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A triumph for art and free speech over commercialism.
February 24, 2001 4:02 PM   Subscribe

A triumph for art and free speech over commercialism. Or something like that. A photographer can't be prevented (by Mattel) from shooting pornographically posed Barbie dolls and selling the pictures as post cards. I wonder what they looked like. Hey, hot mama! (Courtesy of Firing Squad)
posted by Steven Den Beste (9 comments total)

 
That's a load off my mind. But I still can't blaspheme broccoli.

I hope this post will evolve into a discussion of how corporate interests use libel laws to protect themselves from critcism. The copyright approach is new to me, though.
posted by chino at 7:23 PM on February 24, 2001


It's interesting that blaspheming corporations can backfire too. The now famous MacLibel trials have been an unbelievably huge loss for Mac Donalds Corporation (brand name damage went way beyond anything they could conceivably have won in court... and of course that was the whole point so far as the defense was concerned!) and are likely to make them think twice in the future.
posted by muppetboy at 7:55 PM on February 24, 2001


Finally a trademark ruling that makes sense.
posted by fleener at 8:17 PM on February 24, 2001


Mattel has been after this guy forever, too. They are really lawsuit happy when it comes to protecting their supposed copyrights on Barbie.
posted by jessamyn at 8:33 PM on February 24, 2001


i wonder if it's anything like these pics...
posted by dutchbint at 8:57 PM on February 24, 2001


It's odd, but the ACLU makes some pretty boneheaded decisions, making me think back to an Onion article where they defended wackos who were shooting up their offices....


posted by Capn_Stuby at 11:39 PM on February 24, 2001


This case, in detail, was certainly a strange one but the fundamental principle involved is actually a good one, and I'm actually glad that the ACLU is defending this case.

First, it should be pointed out that there hasn't been a final decision. What did happen is that Mattel's petition for an injunction was turned down, and that was sustained on appeal. But that is also good, because that usually means that the final case will go the other way.

The real point is that in recent history trademark law has been used by corporations as a way of stifling free speech. Taken to its logical extreme, this approach could be used to suppress any and all negative reviews of a product, in as much as a review must necessarily reference the trademark describing the product. And that's a scary thought.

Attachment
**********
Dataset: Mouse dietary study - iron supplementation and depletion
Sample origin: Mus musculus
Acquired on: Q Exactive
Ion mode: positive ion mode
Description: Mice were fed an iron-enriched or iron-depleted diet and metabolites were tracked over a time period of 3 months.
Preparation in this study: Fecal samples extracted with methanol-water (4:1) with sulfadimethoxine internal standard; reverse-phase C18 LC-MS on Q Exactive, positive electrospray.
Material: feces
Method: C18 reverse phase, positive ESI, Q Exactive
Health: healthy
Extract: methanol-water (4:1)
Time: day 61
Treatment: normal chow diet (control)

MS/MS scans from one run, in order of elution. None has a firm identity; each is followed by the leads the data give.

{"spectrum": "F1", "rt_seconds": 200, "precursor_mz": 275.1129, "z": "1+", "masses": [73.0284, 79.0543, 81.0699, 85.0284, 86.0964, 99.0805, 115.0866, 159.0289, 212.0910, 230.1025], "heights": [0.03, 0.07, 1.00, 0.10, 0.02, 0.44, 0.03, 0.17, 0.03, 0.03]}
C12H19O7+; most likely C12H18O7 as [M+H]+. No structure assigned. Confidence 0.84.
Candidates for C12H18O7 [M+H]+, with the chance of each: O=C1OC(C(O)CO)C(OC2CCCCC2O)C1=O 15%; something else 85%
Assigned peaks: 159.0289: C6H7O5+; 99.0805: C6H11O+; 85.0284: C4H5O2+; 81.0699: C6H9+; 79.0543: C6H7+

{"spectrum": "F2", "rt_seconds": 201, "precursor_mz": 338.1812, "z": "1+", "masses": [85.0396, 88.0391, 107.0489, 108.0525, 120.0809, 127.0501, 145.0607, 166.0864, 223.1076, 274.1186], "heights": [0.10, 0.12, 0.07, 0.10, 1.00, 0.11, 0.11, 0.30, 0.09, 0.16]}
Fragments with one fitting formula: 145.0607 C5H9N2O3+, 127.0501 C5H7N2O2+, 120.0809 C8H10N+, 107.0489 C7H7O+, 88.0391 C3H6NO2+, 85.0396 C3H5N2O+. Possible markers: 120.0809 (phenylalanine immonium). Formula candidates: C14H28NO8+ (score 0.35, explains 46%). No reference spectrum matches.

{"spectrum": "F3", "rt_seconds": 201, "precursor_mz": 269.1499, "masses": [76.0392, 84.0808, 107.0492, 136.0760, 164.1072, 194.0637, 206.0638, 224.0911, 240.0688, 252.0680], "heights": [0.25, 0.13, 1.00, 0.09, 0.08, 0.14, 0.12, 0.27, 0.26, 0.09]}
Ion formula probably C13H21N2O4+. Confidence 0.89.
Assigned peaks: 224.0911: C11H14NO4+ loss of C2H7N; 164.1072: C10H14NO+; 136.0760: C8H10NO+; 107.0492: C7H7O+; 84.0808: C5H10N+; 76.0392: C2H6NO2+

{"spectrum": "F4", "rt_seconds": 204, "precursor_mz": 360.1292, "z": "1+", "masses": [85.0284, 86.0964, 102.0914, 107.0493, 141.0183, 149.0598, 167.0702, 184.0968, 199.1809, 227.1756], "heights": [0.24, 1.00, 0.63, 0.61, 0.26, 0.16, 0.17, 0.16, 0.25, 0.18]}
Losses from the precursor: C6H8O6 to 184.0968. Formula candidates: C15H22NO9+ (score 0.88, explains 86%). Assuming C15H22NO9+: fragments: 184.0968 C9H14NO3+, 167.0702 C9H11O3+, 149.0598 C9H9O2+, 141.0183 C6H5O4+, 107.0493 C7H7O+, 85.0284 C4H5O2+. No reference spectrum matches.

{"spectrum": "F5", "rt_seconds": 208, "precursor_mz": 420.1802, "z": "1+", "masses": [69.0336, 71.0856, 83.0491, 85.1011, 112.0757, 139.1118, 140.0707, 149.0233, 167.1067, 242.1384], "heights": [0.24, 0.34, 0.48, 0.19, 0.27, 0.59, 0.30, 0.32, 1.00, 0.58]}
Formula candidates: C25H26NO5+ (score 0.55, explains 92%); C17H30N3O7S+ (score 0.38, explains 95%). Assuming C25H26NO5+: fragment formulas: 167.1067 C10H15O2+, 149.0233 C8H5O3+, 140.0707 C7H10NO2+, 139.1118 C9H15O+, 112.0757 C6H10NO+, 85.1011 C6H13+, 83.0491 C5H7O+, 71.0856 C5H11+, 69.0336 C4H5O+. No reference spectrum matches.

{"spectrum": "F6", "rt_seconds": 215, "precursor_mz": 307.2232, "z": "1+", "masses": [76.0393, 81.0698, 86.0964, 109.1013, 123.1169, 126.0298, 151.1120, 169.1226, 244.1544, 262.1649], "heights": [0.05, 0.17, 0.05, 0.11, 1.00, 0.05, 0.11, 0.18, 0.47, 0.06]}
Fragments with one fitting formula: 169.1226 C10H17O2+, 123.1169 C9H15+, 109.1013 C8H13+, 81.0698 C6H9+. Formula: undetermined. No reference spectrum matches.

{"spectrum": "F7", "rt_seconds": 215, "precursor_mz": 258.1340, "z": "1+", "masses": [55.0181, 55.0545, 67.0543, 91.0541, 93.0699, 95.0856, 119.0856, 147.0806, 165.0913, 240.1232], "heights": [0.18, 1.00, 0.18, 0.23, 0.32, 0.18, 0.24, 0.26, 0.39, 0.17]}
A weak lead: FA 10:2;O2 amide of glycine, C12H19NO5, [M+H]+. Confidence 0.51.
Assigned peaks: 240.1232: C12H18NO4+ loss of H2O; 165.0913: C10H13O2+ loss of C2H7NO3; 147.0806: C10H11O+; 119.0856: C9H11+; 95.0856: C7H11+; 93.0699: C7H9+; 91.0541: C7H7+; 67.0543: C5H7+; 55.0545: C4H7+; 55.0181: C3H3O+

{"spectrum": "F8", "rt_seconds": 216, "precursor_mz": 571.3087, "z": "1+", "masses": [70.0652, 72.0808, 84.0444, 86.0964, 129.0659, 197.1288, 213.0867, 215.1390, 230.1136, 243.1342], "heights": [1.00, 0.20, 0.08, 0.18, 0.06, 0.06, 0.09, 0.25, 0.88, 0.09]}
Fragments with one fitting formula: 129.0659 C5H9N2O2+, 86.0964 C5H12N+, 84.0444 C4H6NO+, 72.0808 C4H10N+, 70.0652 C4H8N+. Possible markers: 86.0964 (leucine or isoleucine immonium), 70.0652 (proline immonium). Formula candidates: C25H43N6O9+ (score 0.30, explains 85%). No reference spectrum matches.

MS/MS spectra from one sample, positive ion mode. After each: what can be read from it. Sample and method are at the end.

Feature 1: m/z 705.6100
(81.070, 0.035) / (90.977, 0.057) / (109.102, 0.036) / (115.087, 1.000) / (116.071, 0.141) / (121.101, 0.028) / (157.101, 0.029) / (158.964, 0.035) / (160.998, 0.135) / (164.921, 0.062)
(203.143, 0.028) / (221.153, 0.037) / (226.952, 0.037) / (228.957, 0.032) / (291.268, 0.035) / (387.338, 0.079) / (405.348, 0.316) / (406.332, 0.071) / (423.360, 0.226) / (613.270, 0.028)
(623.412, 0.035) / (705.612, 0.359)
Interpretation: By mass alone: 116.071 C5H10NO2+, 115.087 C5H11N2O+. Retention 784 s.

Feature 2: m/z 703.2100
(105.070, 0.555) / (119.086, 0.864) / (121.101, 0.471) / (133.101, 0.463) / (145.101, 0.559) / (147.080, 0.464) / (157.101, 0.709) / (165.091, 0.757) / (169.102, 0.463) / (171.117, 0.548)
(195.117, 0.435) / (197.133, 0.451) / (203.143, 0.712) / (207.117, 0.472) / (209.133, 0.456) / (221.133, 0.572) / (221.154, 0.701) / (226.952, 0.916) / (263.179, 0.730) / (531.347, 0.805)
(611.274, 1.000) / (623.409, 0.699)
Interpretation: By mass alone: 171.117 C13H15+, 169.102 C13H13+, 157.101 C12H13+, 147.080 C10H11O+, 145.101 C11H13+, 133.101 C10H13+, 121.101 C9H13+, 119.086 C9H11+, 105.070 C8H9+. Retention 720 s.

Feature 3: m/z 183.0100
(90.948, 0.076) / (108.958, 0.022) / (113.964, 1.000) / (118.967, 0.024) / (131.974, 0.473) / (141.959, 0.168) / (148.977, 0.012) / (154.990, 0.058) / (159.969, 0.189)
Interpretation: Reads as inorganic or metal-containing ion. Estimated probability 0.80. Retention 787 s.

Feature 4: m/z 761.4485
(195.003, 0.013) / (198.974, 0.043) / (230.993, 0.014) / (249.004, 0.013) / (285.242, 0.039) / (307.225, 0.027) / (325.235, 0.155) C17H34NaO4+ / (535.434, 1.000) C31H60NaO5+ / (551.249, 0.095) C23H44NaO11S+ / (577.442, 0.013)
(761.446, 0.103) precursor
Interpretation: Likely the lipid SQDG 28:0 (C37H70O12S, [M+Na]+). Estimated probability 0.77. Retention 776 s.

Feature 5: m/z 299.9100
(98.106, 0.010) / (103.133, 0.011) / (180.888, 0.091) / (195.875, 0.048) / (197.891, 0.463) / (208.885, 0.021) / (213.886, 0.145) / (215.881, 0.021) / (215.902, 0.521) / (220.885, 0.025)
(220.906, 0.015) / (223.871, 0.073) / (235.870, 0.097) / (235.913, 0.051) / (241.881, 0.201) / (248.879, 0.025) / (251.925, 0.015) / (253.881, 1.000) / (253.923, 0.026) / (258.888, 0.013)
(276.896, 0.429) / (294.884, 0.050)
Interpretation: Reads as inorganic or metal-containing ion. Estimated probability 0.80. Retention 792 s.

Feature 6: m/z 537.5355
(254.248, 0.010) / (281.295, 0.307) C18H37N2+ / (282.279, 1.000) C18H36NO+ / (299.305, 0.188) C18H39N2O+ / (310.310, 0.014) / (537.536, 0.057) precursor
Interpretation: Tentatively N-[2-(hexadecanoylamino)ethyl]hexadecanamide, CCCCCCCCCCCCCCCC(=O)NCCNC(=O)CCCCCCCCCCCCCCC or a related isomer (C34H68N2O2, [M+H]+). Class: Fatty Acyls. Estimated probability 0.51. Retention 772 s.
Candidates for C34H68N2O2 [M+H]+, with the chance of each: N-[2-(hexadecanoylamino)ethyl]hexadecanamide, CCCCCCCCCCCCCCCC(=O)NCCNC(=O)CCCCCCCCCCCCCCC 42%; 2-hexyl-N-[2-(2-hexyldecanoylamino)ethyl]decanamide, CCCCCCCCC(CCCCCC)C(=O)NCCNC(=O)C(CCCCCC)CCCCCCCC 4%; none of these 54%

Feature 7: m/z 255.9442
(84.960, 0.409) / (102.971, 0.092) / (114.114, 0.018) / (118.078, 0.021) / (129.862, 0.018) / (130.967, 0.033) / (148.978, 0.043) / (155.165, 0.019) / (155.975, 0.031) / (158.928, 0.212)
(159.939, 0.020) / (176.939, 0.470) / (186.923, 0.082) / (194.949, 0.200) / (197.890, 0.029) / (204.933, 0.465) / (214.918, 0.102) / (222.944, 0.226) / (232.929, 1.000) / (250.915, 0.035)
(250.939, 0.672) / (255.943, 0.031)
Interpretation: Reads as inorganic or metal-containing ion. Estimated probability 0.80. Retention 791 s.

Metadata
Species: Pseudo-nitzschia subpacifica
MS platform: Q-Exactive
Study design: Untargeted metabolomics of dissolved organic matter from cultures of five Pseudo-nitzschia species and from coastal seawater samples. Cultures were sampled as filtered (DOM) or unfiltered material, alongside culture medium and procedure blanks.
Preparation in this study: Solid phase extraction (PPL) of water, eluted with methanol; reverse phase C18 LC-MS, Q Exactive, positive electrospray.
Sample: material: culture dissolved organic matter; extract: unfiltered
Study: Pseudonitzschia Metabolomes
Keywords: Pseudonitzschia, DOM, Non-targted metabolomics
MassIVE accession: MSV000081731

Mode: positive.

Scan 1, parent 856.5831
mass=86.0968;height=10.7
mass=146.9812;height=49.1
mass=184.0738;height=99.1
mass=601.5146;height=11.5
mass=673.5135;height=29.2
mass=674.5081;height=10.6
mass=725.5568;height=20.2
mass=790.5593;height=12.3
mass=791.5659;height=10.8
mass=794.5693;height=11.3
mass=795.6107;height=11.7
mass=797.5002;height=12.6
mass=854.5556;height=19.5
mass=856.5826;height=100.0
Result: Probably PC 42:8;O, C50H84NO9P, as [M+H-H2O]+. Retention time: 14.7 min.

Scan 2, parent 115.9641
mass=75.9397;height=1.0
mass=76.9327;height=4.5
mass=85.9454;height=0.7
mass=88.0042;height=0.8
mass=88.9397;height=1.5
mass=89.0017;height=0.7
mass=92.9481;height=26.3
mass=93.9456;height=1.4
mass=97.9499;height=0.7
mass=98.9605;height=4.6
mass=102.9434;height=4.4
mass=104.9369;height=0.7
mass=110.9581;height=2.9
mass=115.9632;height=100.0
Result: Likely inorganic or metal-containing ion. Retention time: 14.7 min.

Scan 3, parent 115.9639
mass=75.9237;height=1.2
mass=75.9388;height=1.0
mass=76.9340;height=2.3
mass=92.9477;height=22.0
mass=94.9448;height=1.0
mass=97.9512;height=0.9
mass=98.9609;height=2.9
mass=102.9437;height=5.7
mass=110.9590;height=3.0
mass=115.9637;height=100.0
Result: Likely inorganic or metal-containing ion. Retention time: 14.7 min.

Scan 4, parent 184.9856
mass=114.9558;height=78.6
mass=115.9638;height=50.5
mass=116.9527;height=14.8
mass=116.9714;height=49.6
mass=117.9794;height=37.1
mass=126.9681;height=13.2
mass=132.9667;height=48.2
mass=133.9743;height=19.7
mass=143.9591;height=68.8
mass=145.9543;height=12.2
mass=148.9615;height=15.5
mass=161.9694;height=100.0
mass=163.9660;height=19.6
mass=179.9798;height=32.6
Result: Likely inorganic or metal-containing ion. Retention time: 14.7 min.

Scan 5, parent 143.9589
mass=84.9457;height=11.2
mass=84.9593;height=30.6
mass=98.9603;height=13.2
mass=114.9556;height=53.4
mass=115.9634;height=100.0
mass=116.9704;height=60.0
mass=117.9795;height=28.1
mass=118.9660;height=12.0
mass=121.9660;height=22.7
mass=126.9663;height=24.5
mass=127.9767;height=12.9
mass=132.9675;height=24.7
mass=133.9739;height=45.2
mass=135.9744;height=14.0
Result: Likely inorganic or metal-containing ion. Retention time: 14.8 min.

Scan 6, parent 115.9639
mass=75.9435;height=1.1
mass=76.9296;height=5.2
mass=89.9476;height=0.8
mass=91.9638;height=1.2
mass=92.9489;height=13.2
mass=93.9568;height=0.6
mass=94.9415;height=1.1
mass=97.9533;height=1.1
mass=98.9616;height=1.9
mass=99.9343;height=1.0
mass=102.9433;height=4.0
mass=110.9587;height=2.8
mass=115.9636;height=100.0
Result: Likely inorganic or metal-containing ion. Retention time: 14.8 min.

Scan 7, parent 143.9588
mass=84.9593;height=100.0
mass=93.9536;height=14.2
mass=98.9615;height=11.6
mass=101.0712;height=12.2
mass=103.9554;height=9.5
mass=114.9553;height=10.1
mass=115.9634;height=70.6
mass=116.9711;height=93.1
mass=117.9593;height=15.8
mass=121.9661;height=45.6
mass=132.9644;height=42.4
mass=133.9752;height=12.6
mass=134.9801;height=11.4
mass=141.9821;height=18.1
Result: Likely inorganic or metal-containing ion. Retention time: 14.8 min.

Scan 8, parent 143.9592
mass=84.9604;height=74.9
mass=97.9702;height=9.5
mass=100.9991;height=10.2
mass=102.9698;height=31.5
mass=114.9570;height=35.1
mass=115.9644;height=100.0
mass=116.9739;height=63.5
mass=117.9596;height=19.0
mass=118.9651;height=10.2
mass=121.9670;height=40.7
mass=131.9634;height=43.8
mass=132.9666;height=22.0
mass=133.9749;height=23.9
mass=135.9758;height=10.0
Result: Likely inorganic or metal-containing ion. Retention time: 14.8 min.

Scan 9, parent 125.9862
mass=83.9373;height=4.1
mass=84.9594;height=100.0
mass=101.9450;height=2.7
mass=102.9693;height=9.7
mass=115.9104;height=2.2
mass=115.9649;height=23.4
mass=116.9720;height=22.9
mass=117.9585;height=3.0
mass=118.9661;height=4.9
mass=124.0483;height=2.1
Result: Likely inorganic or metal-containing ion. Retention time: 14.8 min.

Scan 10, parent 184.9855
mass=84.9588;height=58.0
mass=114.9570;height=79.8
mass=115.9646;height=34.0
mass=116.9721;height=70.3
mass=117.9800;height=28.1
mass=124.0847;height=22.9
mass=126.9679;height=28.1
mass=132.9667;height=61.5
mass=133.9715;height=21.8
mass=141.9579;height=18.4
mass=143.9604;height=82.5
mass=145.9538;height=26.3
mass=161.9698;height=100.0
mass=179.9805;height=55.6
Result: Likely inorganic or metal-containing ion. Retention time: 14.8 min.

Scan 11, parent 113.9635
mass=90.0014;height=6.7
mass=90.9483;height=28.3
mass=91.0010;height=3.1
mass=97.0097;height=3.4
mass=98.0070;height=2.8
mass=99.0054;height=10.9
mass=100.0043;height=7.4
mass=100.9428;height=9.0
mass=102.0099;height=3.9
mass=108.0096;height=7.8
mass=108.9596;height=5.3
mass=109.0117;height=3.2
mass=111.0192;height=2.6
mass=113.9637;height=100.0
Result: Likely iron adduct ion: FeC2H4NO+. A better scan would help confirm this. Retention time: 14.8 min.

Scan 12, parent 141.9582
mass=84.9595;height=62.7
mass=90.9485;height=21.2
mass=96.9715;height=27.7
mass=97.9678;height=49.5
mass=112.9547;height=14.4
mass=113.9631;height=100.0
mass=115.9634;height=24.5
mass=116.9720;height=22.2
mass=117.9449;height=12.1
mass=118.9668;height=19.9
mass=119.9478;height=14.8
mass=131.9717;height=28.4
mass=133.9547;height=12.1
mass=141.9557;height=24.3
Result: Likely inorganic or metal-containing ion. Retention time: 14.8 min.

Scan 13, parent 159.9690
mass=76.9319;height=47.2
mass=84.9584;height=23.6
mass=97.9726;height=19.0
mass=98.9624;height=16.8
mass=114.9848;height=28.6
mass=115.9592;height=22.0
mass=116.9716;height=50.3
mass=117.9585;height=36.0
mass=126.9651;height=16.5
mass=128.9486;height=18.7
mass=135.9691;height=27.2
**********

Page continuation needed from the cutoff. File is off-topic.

So at its heart what this case is really about is "fair use", something which has been getting increasingly nibbled at over the last ten years.

Trademark law is founded in the Constitution, and so is free speech. They're in conflict, and fair use is the statement of where free speech is more important. Trademark law was never intended to stifle free speech, but that's how it's starting to get used recently.

And that's why the choice of this case is interesting. If a blatantly offensive (at least to some people) use of a trademark can be demonstrated as being fair use and beyond the ability of a trademark holder to suppress, then it means that a whole lot of other things will be protected.

The ACLU may be crazy like a fox on this; they've deliberately chosen a case which is at the fringe because if they win then they've protected a much larger territory than if they chose something more safe. If they had tried for a smaller gain, they might have had to refight the case several times to expand the ground covered by fair use. But if they win this one, they'll never have to visit it again. If pornographic photographs of Barbie are protected, clearly negative reviews of products, or their use in satire, or any number of other things will be too.
posted by Steven Den Beste at 6:36 AM on February 25, 2001


I thought it very amusing that the TITLE for the article was "Parody web site showing kitten torture ..."

When I was in college, I had an iconoclastic art professor who assigned us to use a Barbie doll (or equivalent) to create a peepshow. We had to build a box about 18" around, install a security peephole, buy a doll and props, and create a "shocking" scene. Other students created everything from a threesome to bondage. Mine was a topical commentary on sex education, complete with blackboard and an apple on teacher's desk.

Yup, I still have it. I should put up some pictures someday ... after this guy's off the hook. ;-)
posted by dhartung at 8:21 AM on February 25, 2001


Now if we could only get Superstar made legal, all would be well.

The next step: Berenstain Bears porn!

posted by rodii at 8:58 AM on February 25, 2001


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